Sociology of race in sport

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Sociology Imagination

The minorities in the United States have often felt oppression directed at them stemming from the historical injustices of the past (Rorke et al, 2017). In fact, as recently noted, one of them could not “show pride in a flag for country that oppresses black people and people of color” (Colin Kaepernick, 2016).

From this inference, debates have arisen over what really constitutes patriotism as well as relations between the state and its people exposed badly. Much have this has emanated from spates of police brutality directed specifically at the people of color and blacks. Generally, approximately 50 players from the NFL have raised a fist, sat or knelt on game day as the national anthem was sung (Mollett, 2017). On the other hand, four teams have held hands or linked arms as a show of unity in the middle of this racial disunity.

Controversy has characterized much this controversy_ it has dominated conversations among persons of all backgrounds, races and ages (Rorke et al, 2017). On 8th of September 2016, Brandon Marshall chose to kneel during the opening of NFL; he claimed to take the stance as an opposition towards the social injustices occasioned against the people of color and blacks by the police.  Through his gesture, Brandon lost two sponsors but vowed to continue with his protests through taking the knee during the anthem.  On September 11th 2016, during the anniversary of the 9/11 attacks, 5 players took a knee with majority of the from the NFL choosing to protest by raising fists, locking arms or taking a knee as the national anthem was sung.

Kenny Stills, Michael Thomas and Jelani Jenkins took a knee as they protested what they termed as economic, social and racial inequality in the United States and demanded real change (Rorke et al, 2017). This they sought to do through controversial stands. Gradually, the call spread throughout the United States as the cheerleaders too took an active role. In Howard University, the cheerleaders too took a knee as the national anthem was sung with majority of the football players raising their fists.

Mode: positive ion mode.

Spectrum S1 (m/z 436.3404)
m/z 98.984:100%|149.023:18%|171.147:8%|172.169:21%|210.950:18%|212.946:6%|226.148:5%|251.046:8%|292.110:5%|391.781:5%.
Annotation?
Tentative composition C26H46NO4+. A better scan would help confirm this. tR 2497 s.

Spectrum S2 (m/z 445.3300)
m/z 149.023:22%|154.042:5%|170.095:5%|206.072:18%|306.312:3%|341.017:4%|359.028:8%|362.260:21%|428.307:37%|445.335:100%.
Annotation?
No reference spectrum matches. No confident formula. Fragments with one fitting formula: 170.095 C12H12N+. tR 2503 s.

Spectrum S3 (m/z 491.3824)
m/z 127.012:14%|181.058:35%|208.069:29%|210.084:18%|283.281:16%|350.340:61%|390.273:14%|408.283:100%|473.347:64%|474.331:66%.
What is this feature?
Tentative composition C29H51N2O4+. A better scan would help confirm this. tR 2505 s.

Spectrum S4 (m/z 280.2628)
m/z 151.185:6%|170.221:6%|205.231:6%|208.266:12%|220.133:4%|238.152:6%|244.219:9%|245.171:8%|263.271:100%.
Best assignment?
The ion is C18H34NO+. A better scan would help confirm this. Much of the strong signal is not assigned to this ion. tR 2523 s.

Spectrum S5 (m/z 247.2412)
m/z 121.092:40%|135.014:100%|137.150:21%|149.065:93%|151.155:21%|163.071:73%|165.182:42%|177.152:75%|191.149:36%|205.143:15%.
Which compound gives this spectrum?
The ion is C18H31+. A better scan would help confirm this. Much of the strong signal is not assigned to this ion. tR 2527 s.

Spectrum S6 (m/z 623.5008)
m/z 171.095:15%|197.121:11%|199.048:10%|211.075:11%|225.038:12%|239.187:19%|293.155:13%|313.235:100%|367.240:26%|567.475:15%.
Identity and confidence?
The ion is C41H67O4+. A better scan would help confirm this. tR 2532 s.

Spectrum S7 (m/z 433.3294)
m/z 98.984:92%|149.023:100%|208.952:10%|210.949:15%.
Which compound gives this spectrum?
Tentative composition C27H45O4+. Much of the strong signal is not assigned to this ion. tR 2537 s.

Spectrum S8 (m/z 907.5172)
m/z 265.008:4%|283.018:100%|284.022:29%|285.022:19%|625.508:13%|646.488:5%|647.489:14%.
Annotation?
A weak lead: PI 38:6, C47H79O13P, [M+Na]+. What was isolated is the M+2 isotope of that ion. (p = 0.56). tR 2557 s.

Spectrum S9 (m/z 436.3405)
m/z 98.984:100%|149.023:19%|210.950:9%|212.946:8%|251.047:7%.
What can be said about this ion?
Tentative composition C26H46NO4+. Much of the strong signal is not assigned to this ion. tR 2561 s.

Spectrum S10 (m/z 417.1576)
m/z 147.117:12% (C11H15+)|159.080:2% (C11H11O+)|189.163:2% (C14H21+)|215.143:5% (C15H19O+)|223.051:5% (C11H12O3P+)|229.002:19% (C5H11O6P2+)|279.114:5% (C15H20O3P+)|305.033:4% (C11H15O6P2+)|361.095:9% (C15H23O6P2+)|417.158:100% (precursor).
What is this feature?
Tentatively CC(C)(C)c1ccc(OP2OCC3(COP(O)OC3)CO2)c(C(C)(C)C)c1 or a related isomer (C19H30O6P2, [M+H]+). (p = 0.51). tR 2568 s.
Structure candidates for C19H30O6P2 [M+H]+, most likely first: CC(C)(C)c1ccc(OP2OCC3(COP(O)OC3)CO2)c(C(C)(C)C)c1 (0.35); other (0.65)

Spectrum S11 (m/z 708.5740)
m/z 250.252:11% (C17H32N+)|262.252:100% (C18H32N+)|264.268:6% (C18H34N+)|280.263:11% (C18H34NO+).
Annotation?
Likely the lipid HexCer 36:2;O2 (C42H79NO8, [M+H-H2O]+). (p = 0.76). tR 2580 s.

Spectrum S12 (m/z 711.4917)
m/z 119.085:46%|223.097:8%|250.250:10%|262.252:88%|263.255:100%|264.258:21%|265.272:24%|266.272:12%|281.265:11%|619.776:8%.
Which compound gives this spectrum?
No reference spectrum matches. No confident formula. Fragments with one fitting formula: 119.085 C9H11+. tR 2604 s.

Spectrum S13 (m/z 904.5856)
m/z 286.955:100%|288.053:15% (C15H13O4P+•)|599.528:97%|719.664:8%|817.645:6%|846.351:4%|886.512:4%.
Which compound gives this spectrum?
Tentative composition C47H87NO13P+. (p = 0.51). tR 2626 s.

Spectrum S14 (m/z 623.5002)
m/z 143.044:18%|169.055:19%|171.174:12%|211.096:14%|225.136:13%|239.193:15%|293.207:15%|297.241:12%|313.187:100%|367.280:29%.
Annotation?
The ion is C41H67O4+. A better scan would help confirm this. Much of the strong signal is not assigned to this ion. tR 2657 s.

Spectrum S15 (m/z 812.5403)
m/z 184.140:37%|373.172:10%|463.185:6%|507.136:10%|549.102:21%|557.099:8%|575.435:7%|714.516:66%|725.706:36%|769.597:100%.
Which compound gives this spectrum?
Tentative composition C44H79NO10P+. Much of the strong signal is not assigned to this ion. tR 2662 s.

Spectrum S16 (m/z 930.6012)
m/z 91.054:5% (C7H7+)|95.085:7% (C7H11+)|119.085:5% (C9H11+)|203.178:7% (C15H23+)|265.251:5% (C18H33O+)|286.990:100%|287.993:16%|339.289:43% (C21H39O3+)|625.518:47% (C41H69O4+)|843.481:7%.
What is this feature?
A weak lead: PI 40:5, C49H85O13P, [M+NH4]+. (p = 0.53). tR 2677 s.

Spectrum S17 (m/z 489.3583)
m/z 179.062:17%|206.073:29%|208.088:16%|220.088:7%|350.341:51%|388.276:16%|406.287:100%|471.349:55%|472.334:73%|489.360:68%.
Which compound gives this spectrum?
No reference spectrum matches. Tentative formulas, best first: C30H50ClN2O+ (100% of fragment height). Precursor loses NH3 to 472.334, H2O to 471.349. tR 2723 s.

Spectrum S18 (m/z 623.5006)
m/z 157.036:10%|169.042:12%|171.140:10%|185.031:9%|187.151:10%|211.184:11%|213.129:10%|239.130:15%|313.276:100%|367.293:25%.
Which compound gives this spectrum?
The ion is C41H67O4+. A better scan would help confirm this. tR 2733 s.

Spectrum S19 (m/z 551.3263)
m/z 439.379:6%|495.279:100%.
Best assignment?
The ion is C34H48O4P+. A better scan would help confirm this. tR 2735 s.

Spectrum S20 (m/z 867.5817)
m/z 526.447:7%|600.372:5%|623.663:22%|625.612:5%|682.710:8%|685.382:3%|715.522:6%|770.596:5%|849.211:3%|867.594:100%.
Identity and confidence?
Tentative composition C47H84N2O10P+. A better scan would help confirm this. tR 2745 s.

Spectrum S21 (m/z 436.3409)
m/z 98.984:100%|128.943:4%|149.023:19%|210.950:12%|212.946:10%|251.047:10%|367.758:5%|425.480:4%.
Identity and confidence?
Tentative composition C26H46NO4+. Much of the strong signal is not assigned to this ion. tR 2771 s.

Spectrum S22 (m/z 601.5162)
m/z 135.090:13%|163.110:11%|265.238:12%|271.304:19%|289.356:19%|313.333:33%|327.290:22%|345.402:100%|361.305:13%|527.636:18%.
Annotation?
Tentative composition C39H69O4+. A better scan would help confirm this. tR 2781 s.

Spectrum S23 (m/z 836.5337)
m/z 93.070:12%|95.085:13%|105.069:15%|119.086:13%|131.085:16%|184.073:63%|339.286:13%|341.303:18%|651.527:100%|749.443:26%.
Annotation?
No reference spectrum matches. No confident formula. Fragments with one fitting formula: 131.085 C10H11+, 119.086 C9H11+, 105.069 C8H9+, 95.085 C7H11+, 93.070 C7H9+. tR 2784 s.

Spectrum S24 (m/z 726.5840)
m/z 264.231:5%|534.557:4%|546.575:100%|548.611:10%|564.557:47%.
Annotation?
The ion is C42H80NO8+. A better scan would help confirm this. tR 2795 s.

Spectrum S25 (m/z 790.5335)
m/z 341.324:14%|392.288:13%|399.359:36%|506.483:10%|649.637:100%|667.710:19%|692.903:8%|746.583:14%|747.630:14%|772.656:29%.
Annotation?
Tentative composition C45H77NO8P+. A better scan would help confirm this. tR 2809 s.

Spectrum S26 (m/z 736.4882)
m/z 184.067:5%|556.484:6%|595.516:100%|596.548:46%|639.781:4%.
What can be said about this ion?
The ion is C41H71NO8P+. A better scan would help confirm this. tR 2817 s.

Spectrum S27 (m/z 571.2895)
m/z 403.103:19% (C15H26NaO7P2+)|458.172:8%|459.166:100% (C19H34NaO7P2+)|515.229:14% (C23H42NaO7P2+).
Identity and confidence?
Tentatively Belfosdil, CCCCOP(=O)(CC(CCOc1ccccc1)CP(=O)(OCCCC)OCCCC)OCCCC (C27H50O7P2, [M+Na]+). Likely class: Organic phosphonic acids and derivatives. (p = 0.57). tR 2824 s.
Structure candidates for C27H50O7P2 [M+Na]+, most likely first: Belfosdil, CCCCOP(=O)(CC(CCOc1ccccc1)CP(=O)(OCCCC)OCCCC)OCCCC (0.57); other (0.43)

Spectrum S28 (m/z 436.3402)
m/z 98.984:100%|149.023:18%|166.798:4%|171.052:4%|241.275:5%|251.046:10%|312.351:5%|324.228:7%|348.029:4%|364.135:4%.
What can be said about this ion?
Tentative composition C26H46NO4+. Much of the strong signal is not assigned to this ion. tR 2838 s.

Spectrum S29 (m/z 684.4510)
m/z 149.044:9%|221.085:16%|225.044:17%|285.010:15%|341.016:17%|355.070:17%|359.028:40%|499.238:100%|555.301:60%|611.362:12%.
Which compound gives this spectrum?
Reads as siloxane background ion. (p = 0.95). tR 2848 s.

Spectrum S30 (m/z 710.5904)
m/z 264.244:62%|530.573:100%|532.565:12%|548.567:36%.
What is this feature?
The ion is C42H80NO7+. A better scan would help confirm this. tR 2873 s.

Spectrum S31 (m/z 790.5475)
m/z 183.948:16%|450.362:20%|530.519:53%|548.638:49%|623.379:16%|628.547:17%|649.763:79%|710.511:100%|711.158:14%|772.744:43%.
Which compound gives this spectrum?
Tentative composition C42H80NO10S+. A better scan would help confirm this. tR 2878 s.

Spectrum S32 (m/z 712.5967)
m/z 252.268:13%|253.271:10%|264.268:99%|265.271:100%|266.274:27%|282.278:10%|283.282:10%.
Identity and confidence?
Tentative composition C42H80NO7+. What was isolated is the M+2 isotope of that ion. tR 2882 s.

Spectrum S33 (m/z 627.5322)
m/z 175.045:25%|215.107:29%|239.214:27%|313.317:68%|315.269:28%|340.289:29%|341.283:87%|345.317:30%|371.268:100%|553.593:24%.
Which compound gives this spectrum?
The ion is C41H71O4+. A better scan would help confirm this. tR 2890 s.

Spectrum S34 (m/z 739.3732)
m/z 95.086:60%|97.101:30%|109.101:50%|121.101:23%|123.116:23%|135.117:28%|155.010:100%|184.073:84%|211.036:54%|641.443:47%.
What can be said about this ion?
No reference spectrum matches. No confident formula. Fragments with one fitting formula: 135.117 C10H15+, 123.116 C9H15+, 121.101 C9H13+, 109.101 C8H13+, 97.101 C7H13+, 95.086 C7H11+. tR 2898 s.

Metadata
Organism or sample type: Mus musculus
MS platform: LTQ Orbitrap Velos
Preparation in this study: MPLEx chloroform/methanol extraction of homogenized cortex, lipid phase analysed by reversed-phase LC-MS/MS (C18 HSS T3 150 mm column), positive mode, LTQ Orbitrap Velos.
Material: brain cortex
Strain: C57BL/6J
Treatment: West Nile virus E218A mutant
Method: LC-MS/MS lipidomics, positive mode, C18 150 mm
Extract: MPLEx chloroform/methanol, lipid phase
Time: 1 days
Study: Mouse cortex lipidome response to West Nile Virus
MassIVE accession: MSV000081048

This protests attracted several other cheerleaders from other universities notably the University of Pennsylvania with both Junior Deena Char and Junior Alexus Bazen intimating that, “all over the news there has been brutality and violence against people of color and I truly believe infighting for equality and standing up for what I believe in.”

Prior to the playoffs in the WNBA, the call took a different angle with the Indiana fever team  when a white  lady was seen taking a knee in solidarity with the minority in creating meaningful change over incidents that had been going unnoticed (Mollett, 2017). In fact, their coach though unaware of what they had in store was categorically proud of their actions.

During the same call, Mistie Bass of the Phoenix Mercury in the WNBA asserted that “whatever is true, whatever is noble, whatever is right and whatever right, think about such things.” In essence; this was a rallying call urging the nation to listen to the hurting of its people and offer meaningful response. More often than not, these protests have been met with tough opposition with lawmakers in some parts of the country interfering with the players’ budget to dissuade them from the protests. This has changed the call in some places but in others the rallying call has remained stronger.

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  1. Mollett, S. (2017). Celebrating Critical Geographies of Latin America: Inspired by an NFL Quarterback. Journal of Latin American Geography, 16(1), 165-171.
  2. Rorke, T., & Copeland, A. (2017). Athletic Disobedience: Providing a Context for Analysis of Colin Kaepernick’s Protest. FairPlay, Revista de Filosofia, Ética y Derecho del Deporte, (10), 83-107.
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